In a perfect world, succession planning goes smoothly and a carefully selected internal candidate can be groomed into an expected vacancy. However, best-laid plans can go awry from time to time, and even well prepared hospitals may find two valued employees pitted head-to-head for the same role. How, then, can you ensure continuous leadership coverage without alienating good employees you’ve invested so much in developing?
Being passed up for promotion is among the most common reasons nurses search for a new job, and rushing into a temporary, “quick-fix” promotion could have lasting implications for staff satisfaction. It may seem to be the easiest choice at first glance -- selecting the right candidate to fill a nurse executive or clinical director role can be taxing and time consuming, and leaving critical posts empty for an extended period of time is a recipe for disaster. However, bringing on an external leadership consultant prevents hurt feelings or worse, while affording time to make the best choice possible. Meanwhile, interim nursing leadership provides an outside eye to identify problem areas and resolve interpersonal conflicts. Hospital leadership consultants can act as an impartial mediator between groups with opposing interests and improve nursing staff morale by stabilizing organizational structure in a time of transition.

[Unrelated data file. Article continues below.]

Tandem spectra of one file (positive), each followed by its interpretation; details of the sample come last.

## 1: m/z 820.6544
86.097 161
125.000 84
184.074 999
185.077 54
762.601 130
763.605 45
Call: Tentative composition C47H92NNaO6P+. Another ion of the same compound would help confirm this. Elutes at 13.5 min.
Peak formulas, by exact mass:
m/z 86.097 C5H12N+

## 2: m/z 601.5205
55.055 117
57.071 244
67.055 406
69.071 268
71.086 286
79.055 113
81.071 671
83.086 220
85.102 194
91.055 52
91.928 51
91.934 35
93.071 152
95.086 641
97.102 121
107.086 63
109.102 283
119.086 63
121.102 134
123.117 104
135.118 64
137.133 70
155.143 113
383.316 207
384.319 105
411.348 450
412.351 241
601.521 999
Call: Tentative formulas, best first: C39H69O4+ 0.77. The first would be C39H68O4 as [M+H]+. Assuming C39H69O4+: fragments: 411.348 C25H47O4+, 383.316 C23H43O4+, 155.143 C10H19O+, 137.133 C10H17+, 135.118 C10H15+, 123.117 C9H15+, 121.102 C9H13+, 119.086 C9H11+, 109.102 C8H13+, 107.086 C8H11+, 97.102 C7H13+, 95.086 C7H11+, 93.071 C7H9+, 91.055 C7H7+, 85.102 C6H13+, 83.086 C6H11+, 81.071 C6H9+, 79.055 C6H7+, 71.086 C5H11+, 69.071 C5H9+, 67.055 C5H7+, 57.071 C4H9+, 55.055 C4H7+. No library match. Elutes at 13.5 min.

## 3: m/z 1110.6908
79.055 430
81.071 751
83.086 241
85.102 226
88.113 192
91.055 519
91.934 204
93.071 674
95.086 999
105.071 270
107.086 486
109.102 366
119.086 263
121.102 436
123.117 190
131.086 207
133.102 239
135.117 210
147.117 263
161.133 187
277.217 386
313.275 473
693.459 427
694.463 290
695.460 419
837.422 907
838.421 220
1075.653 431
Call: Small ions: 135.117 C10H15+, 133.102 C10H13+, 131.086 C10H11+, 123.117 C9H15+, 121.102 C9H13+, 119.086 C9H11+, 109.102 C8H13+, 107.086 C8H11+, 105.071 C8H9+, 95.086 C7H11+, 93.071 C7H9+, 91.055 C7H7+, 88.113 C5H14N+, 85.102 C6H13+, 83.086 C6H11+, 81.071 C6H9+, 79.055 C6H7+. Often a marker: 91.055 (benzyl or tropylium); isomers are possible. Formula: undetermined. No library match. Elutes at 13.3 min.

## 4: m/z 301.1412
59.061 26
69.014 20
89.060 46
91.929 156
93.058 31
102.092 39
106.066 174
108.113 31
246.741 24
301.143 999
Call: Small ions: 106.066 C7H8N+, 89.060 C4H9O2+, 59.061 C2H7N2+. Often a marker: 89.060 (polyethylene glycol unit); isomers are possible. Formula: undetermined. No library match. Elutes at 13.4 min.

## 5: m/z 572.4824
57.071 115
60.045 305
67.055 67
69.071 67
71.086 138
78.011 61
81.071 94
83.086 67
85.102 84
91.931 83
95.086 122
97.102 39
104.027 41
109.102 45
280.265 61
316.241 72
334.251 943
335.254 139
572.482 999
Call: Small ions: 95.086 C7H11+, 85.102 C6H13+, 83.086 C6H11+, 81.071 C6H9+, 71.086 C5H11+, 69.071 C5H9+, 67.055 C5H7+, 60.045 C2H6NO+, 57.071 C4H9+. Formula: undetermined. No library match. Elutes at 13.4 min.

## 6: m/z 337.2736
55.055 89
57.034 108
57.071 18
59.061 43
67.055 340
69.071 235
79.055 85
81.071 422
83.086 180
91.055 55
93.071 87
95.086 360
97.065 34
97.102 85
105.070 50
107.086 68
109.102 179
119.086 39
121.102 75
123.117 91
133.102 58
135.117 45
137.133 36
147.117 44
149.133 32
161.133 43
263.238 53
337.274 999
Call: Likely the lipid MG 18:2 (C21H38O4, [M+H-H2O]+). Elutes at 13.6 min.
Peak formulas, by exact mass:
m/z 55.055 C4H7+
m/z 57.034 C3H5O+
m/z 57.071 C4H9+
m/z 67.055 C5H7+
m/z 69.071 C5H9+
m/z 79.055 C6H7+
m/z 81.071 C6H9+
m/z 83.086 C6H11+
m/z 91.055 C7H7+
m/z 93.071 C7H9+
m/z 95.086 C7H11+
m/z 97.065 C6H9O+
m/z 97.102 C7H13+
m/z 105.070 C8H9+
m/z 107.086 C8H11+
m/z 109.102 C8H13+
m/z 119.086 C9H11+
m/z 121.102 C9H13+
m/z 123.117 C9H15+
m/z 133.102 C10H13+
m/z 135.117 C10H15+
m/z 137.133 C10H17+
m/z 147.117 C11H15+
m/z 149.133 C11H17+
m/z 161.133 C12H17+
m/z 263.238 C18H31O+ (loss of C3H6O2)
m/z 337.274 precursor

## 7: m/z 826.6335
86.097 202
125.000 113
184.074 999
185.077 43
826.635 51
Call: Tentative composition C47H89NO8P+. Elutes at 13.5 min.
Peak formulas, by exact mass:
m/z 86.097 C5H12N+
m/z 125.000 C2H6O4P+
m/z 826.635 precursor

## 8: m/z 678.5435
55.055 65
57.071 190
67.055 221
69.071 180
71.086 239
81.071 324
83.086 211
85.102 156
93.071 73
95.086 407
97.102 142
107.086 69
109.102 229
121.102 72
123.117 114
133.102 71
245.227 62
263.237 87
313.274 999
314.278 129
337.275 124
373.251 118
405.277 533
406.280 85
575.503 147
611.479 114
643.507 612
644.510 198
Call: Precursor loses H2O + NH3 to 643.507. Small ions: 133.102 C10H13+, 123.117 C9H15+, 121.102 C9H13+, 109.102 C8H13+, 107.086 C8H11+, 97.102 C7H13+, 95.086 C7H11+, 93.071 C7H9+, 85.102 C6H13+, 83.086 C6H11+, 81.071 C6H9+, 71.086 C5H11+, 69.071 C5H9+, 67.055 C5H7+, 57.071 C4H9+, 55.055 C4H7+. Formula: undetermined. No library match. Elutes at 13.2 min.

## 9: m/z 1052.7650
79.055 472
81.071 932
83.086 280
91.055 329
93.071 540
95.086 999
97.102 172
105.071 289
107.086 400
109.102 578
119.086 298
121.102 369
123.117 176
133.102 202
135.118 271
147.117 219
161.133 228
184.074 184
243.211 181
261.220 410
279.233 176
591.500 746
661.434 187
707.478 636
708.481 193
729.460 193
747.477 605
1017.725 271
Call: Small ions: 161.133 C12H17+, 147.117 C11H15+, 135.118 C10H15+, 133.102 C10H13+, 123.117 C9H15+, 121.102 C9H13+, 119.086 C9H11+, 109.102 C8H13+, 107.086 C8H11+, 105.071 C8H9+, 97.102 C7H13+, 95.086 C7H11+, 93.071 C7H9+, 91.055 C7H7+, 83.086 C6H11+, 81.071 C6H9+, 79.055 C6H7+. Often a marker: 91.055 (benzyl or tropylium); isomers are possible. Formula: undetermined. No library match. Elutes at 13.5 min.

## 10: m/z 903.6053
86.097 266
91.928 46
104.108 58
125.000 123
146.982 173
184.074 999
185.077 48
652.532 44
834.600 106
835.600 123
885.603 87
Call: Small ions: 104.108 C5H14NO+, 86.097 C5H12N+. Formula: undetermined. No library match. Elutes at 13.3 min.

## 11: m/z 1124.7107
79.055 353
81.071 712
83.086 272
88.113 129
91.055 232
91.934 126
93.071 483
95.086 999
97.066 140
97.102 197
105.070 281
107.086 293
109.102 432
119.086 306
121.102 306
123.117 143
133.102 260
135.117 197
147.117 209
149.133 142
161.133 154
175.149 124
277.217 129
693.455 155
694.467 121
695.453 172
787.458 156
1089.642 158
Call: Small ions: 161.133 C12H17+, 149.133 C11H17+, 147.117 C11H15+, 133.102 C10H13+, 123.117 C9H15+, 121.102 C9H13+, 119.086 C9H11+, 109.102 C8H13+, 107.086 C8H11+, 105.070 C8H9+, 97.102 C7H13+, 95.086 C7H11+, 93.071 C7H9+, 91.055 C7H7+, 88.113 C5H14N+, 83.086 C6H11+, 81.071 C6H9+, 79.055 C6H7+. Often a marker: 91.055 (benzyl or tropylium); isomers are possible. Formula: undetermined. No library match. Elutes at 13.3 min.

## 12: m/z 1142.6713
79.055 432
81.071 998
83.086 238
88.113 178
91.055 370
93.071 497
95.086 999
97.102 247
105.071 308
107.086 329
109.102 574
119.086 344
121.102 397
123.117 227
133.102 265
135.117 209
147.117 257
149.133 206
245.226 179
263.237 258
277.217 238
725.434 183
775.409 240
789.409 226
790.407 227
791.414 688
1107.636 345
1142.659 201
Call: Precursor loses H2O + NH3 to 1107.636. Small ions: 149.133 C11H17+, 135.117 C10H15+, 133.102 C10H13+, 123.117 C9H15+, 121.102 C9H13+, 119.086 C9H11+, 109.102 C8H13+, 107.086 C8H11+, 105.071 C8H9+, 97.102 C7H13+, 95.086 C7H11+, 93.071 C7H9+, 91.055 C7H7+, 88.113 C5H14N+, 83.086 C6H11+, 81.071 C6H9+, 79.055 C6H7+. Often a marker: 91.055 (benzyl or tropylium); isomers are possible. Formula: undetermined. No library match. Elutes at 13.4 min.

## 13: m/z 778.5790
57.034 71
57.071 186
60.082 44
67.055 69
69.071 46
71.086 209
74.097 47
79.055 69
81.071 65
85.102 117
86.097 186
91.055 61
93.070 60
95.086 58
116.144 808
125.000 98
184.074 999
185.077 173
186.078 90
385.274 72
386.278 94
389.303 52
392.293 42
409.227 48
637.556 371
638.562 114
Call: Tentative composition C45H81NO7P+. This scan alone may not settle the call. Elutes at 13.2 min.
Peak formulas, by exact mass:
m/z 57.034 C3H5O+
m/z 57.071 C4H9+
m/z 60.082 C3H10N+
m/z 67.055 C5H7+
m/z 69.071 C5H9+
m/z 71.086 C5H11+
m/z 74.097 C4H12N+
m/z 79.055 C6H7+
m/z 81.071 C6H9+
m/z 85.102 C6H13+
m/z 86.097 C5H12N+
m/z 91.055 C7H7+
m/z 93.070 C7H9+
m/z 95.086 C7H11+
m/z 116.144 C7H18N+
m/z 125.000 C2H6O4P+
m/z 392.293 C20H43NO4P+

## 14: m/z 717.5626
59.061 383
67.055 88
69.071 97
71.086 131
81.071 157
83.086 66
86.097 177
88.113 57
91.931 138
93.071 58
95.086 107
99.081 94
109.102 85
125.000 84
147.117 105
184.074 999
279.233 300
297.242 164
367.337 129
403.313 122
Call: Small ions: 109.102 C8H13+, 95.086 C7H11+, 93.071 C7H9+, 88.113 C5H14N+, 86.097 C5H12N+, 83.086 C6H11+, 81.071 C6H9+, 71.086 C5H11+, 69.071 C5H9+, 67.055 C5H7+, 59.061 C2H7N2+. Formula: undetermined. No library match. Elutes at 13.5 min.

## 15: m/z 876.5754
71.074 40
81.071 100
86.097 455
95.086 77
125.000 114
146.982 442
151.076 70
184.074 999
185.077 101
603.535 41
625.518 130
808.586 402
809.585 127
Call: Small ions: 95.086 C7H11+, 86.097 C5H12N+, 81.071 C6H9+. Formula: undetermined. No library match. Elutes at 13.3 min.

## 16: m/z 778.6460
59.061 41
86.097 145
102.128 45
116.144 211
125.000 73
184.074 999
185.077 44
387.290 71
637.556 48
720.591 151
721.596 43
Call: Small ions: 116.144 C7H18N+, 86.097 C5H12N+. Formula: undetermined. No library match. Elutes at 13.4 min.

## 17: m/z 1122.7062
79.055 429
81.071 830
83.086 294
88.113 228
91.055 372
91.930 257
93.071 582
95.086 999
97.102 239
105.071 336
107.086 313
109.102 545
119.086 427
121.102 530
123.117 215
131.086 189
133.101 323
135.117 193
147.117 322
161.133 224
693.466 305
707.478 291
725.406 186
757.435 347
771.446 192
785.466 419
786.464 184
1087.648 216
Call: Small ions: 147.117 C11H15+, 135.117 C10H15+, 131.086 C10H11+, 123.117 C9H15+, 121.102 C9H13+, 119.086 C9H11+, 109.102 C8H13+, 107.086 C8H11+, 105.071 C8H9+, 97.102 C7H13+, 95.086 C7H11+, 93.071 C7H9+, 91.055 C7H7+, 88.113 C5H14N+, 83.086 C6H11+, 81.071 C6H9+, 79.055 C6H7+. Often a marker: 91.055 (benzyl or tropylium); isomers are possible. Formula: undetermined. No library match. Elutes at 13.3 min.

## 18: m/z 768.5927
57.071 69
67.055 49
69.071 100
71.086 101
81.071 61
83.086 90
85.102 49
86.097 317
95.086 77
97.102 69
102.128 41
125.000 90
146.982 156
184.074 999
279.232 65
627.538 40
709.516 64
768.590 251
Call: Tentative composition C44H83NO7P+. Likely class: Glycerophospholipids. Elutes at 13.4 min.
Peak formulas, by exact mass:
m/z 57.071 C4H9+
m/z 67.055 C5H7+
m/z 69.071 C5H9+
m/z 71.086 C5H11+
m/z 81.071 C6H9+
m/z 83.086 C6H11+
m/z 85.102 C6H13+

Promoting internally is an excellent strategy for many reasons, but hospitals often take chances with unproven leadership who inherit their predecessors’ weaknesses. Why not have the best of both worlds and bring in a seasoned hospital leader who has “seen it all” and can offer training and guidance for green management? Obstacles with operational improvement, staff interactions, and relations with medical staff are more effectively tackled by a veteran Nurse Leader who has solved similar problems in the past. Once the right internal candidate has been selected, the new nursing leader is able to start off on the right foot.
Hiring interim hospital leadership consultants when considering internal candidates is a prudent choice from a team culture and budgetary standpoint alike. The real costs of dysfunction, staff dissatisfaction, clinical risk, and inefficiency can dwarf the cost of hiring an experienced consultant. Without taking proper care to preserve team dynamics when considering internal candidates, the void left by the departing leader may not be the only vacancy you’ll need to fill.